CEMA recognized by state

CEMA recognized by state

Article by Adam Thomas Photo by Kathy F. Atkinson November 05, 2019
UD’s Center for Environmental Monitoring and Analysis proclaimed official repository for weather and climatological observations

The University of Delaware’s Center for Environmental Monitoring and Analysis (CEMA) has been storing and compiling data on weather throughout the state of Delaware for quite some time. In recognition of this long-standing service to the state, legislators honored the center with a bill recognizing CEMA as the official repository of historical and real-time weather and climatological observations for the state of Delaware.

The bill was sponsored by Representatives Debra Heffernan and Stephanie L. Hansen.

CEMA formed in 2017, but its environmental network, the Delaware Environmental Observing System (DEOS) began in 2003 with only 5 stations. Those stations were monitored by Dan Leathers, Delaware state climatologist, professor in the Department of Geography and Spatial Sciences, and Co-Director of DEOS, and Kevin Brinson, associate state climatologist and DEOS director who was a graduate student at UD at the time.

Today, the DEOS network has over 80 real-time environmental monitoring stations supporting many vital state functions and CEMA has since grown into an umbrella organization for four different groups — DEOS, the Satellite Receiving Station, the State Climate Office and the Delaware Environmental Monitoring and Analysis Center — and boasts seven staff members.

“We started out with this idea that we’d have four or five stations to give emergency management a much better picture of what the weather is like in the different areas of Delaware,” said Leathers. “Once those five stations were up, other people in state government started to see it and say ‘Well, we could really use a station here’ and then the Delaware Emergency Management Agency said, ‘Well we could really use a couple more in these locations’ and the DEOS network really grew organically after that.”

Everything sprung out of the DEOS network and as it grew, so too did the applications of the information and the partnerships that developed over the years with various state agencies.

“Those partnerships took us from being just a bunch of stations out in the field to being applications that were helping decision makers and building decision support systems,” said Brinson.

Leathers said that since they were using all of the pieces to produce integrated decision support systems, and since they were all working together, it only made sense to bring them together under one organization.

CEMA offers a broad array of services to the state, including real-time weather monitoring and storing the climatological and weather-related data.

In addition, CEMA provides emergency management support during severe weather events, through their real-time weather system but also with Leathers and Brinson providing weather updates and their general expertise as part of the state climate office. The National Weather Service uses CEMA data in all their interactions with the state during emergency weather events as well.

“We also have alert notifications through our system that provide updates to various state employees and state agencies to let them know about heavy rainfall,” said Brinson. “We have a pond monitoring portion of our DEOS network, which monitors water levels in ponds, and if the water levels get to certain thresholds, they receive notifications so they can go and release some water and mitigate the potential for the dam to fail.”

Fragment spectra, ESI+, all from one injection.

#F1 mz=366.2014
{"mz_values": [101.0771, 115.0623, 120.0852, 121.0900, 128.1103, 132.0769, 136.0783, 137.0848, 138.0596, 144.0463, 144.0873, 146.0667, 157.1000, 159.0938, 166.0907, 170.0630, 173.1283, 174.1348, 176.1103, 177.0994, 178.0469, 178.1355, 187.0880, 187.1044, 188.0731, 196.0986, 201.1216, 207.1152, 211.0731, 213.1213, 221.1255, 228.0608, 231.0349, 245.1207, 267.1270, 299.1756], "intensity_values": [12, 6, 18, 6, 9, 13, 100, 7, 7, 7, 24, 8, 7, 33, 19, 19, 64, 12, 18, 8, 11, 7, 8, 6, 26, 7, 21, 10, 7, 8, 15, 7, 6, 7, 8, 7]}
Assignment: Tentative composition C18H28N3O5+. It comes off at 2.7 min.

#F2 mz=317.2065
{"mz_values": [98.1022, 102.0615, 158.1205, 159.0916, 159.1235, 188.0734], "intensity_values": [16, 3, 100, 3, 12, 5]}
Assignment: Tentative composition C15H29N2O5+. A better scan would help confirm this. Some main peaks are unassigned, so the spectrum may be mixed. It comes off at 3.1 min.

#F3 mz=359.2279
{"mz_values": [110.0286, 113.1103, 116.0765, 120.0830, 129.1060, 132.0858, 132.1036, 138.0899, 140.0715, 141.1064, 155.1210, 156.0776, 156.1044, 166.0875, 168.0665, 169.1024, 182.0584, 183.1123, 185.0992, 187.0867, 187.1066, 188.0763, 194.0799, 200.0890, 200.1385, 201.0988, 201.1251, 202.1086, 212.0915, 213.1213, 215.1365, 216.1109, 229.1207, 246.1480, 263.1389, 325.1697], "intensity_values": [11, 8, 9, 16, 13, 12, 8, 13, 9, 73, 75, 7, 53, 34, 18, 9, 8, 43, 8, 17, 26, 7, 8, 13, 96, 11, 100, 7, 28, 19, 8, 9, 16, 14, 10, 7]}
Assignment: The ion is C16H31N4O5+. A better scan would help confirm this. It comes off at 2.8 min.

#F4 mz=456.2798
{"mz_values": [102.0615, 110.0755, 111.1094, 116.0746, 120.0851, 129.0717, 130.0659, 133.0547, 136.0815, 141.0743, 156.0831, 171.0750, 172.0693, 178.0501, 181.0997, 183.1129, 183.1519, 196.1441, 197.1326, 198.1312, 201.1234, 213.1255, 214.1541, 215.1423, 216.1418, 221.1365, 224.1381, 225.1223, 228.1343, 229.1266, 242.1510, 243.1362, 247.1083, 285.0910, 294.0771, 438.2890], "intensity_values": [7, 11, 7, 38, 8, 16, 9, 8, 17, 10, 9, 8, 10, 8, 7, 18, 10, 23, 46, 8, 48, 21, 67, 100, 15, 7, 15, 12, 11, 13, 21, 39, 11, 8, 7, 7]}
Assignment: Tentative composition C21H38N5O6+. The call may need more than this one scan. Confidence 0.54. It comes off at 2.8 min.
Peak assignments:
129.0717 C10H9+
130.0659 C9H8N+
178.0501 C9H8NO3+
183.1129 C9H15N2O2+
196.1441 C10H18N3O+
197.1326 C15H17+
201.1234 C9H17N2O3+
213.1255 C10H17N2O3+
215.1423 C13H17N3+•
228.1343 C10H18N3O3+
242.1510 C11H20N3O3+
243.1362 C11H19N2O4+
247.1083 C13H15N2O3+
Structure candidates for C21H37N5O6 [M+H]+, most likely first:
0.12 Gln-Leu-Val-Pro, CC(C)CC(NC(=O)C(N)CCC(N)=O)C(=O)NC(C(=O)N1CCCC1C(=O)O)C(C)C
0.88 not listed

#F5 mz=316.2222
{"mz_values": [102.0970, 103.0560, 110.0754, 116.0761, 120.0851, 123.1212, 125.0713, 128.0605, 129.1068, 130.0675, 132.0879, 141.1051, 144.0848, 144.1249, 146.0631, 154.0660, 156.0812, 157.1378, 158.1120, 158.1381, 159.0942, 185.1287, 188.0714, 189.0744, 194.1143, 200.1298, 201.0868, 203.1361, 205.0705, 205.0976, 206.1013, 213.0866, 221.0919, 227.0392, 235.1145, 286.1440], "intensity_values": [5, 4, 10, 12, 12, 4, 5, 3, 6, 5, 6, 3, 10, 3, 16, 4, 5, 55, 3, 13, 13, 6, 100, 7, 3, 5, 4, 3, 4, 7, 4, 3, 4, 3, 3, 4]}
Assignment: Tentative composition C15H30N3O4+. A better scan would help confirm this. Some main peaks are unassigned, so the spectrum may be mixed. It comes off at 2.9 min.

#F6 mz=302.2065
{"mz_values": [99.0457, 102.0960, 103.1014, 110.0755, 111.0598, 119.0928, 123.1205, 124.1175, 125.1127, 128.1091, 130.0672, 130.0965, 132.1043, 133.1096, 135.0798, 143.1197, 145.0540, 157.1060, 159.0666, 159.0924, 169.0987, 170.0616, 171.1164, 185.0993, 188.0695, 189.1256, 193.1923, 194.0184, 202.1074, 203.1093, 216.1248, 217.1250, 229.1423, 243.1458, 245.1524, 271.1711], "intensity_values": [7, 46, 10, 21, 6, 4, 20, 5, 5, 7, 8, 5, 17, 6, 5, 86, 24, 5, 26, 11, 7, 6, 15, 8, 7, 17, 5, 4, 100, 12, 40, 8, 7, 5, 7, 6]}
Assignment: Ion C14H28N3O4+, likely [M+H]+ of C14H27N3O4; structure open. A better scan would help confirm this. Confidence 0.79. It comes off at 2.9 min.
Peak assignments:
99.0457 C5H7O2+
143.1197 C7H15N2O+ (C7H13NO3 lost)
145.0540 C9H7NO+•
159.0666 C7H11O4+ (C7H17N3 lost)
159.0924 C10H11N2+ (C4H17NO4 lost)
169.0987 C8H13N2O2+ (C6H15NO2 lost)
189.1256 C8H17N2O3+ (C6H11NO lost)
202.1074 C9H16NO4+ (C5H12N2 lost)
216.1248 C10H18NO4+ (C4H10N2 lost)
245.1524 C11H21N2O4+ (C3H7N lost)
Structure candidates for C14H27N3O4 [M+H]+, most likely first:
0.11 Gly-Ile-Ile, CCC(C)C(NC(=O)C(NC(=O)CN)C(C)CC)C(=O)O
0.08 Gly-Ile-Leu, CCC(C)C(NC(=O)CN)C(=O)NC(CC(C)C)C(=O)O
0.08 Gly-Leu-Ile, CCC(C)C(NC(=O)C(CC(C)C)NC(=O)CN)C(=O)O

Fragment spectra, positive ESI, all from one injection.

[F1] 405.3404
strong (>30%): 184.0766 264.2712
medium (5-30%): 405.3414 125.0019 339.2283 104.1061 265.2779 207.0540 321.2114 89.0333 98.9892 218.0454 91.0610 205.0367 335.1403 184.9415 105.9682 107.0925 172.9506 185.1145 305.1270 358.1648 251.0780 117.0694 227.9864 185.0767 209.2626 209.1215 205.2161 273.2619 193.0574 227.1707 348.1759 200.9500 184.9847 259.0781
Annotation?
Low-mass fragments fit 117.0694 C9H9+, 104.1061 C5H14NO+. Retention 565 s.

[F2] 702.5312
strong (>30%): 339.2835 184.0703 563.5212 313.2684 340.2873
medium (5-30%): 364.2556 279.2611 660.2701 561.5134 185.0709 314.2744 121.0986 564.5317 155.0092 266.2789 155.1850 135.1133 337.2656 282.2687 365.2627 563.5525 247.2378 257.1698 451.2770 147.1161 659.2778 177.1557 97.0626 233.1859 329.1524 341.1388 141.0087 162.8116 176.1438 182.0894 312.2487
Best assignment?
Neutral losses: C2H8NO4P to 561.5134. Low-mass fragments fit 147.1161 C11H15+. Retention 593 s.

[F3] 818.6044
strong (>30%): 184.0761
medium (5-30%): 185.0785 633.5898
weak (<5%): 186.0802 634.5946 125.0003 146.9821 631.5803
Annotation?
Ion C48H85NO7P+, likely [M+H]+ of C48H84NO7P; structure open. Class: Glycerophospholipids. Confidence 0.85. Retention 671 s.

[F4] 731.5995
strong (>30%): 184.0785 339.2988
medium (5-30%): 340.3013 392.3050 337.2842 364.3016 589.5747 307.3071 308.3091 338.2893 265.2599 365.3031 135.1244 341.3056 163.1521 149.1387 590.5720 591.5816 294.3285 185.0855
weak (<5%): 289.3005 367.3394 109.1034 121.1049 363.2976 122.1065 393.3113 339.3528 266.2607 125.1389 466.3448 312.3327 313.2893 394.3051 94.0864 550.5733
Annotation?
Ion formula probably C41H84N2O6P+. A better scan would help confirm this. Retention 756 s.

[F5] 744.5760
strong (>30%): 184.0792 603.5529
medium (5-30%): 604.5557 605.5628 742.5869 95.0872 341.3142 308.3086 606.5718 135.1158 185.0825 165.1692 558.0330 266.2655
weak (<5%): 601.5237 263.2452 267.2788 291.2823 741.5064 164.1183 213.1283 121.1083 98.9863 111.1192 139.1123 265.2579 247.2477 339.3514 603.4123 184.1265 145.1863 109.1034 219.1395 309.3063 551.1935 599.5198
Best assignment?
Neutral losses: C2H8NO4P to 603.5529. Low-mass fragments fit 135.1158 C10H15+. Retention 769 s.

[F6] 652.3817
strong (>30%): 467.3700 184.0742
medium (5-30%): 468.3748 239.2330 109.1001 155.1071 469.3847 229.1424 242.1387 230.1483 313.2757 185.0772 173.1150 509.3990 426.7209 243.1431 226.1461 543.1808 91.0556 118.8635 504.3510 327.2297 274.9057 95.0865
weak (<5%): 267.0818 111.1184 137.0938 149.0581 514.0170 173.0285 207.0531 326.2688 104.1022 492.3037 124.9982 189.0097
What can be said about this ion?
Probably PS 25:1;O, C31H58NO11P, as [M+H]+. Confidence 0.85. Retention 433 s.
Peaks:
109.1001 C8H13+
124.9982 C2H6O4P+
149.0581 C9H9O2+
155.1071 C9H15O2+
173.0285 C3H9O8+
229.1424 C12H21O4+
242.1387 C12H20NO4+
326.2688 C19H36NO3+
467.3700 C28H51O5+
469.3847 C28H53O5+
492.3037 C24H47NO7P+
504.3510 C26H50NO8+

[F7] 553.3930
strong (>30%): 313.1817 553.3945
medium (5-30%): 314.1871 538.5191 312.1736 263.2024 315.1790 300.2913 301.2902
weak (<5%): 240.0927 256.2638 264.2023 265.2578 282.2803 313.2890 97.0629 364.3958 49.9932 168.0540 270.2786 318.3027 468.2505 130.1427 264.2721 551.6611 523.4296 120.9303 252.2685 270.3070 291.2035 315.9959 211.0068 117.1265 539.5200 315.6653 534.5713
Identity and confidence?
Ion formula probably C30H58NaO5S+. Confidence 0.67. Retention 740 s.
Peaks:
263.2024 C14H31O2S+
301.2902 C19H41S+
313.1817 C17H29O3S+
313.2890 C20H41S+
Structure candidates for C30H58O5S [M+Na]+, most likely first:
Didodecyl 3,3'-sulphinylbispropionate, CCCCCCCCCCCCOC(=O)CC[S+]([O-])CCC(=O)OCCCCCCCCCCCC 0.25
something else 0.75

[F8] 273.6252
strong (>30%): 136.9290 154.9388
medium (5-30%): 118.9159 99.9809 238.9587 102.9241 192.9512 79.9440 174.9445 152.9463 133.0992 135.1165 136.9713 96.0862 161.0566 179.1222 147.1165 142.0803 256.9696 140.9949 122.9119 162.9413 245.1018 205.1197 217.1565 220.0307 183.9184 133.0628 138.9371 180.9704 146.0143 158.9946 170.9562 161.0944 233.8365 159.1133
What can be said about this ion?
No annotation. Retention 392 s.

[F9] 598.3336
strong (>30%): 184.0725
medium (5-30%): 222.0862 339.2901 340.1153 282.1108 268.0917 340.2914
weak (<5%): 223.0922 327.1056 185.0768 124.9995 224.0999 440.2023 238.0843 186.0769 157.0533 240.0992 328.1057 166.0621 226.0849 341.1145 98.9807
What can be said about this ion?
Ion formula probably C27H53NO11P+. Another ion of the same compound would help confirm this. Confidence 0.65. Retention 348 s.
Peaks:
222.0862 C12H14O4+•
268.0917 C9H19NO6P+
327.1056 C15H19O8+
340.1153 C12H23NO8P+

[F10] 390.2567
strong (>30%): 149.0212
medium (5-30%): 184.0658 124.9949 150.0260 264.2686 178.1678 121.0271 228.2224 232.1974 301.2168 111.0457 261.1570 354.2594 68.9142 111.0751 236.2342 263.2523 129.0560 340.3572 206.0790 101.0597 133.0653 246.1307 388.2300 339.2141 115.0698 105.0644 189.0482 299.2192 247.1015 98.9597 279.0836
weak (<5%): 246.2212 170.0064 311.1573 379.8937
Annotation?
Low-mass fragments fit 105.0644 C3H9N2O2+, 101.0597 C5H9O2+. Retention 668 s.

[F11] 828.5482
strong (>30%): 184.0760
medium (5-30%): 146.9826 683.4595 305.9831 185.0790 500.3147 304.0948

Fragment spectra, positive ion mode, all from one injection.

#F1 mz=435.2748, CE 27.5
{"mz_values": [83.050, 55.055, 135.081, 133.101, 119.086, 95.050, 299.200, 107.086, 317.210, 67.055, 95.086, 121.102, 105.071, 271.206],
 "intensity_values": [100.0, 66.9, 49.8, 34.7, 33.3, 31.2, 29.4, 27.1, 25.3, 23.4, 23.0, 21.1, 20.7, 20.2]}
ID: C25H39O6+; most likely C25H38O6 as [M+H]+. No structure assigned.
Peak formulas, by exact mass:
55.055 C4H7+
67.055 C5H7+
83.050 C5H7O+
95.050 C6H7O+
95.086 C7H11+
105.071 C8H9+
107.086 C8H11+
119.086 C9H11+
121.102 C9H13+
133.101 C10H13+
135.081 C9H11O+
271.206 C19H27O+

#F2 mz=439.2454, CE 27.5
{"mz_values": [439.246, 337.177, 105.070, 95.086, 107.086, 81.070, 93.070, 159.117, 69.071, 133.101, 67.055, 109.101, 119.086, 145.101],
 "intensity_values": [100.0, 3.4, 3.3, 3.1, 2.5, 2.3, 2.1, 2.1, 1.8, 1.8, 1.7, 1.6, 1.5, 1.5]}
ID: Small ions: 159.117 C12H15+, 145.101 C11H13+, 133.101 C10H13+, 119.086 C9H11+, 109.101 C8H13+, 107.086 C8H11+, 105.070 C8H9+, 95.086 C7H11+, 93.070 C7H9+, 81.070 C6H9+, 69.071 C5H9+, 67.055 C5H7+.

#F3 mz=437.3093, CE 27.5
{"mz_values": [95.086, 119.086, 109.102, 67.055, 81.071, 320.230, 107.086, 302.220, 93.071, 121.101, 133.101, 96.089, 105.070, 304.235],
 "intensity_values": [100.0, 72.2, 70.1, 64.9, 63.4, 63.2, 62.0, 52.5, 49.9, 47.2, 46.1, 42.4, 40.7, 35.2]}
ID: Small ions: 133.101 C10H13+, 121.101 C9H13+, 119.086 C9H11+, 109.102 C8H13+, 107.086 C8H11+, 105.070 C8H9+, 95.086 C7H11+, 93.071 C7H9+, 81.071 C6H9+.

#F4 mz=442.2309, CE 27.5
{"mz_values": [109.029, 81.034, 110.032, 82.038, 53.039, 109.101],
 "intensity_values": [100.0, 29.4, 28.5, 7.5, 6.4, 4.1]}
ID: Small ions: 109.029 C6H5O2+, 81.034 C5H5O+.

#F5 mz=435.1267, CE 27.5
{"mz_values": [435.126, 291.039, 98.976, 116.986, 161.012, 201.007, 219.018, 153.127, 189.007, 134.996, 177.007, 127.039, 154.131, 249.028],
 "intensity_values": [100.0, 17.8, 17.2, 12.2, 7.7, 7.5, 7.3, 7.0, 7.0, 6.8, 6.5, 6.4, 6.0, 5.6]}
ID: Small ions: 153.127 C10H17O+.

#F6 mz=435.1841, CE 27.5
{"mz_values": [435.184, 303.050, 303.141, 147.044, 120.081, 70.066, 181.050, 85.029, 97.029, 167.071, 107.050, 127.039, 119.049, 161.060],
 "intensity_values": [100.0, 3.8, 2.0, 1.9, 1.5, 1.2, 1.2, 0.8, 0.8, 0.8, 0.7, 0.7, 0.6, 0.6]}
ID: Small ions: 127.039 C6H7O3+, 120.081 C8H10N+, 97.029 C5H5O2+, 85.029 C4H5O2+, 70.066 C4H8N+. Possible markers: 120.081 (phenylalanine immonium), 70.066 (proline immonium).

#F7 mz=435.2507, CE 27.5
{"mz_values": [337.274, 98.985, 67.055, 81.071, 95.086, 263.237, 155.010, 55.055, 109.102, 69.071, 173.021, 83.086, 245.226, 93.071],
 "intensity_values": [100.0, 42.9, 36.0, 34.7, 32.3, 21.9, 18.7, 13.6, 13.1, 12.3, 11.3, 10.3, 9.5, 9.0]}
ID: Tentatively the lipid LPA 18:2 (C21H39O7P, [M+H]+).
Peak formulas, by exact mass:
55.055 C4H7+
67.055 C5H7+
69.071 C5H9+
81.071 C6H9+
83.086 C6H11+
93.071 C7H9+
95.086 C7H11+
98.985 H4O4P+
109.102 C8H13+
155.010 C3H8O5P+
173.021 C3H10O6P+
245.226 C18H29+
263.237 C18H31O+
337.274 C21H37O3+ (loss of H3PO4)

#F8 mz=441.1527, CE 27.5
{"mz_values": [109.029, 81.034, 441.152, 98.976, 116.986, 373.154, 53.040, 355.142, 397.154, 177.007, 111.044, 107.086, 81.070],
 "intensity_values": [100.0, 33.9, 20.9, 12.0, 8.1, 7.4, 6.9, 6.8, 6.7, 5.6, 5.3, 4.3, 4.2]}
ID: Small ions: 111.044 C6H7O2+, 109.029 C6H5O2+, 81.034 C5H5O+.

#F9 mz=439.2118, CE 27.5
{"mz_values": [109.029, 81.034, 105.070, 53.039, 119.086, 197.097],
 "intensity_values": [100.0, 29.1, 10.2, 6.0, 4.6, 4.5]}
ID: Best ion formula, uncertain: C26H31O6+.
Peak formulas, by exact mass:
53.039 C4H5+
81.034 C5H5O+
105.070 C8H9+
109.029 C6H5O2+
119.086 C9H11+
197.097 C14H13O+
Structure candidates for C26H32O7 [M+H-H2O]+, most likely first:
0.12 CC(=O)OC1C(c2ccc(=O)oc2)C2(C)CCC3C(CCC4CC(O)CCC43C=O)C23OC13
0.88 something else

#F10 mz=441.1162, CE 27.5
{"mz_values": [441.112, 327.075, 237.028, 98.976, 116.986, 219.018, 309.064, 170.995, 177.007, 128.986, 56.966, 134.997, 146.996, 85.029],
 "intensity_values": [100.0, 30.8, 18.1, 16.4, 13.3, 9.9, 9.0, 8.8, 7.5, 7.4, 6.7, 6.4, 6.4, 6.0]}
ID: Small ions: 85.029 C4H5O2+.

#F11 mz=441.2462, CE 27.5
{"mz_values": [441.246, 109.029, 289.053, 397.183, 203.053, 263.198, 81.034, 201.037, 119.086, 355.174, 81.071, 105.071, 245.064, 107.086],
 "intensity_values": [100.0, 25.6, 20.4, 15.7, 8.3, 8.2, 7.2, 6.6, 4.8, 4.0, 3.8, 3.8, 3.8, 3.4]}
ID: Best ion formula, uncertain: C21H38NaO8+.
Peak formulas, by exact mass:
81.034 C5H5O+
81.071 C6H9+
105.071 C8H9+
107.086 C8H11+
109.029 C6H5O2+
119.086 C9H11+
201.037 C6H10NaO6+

Perhaps the most popular service is the coastal flood monitoring system which is a collaboration with the Delaware Geological Survey (DGS) and provides emergency managers and local municipal officials with predictions of flood potential in various coastal communities in the state.

Leathers stressed that they work hand in hand with DGS in a lot of what they do.

“The partnership between CEMA and DGS is crucial in bringing the best possible data and decision support to the people of Delaware,” said Leathers. “CEMA and DGS represent an important part of the College of Earth, Ocean and Environment’s outreach to the surrounding region.”

CEMA supports the Delaware Department of Transportation through the snow monitoring work that they do, providing them with snow totals for their snow removal reimbursement program and giving them the real-time snow information that they use for some of their operations during snow events.

There is also the irrigation scheduling software system, known as the Delaware Irrigation Management System (DIMS) which supports the agricultural community in the state.

“Roughly a third of the state’s cropland is irrigated, and somewhere between 120 and 150 irrigation systems are managed through DIMS each year,” said Brinson. “It helps farmers manage their water so they can maximize their crop yield.”

The Delaware Weather Hazards Index went operational in the summer of 2018 and is a one-stop shop for emergency managers throughout the state to be able to assess particular weather risks. Instead of having to go through various individual maps, like a temperature map or a rainfall map, the index has all of the information in one place with three colors to indicate the severity of risks: yellow for low risk, orange for moderate and red for extreme.

CEMA also conducts outreach events and the Satellite Receiving Station is used for numerous research projects and for instruction in many classes at UD. Along with the National Weather Service and the Delaware Emergency Management Agency, CEMA helped to sponsor the first severe weather awareness week, with a Severe Winter Weather Awareness week coming up this fall.

For questions and information, contact DGS at
delgeosurvey@udel.edu, 302-831-2833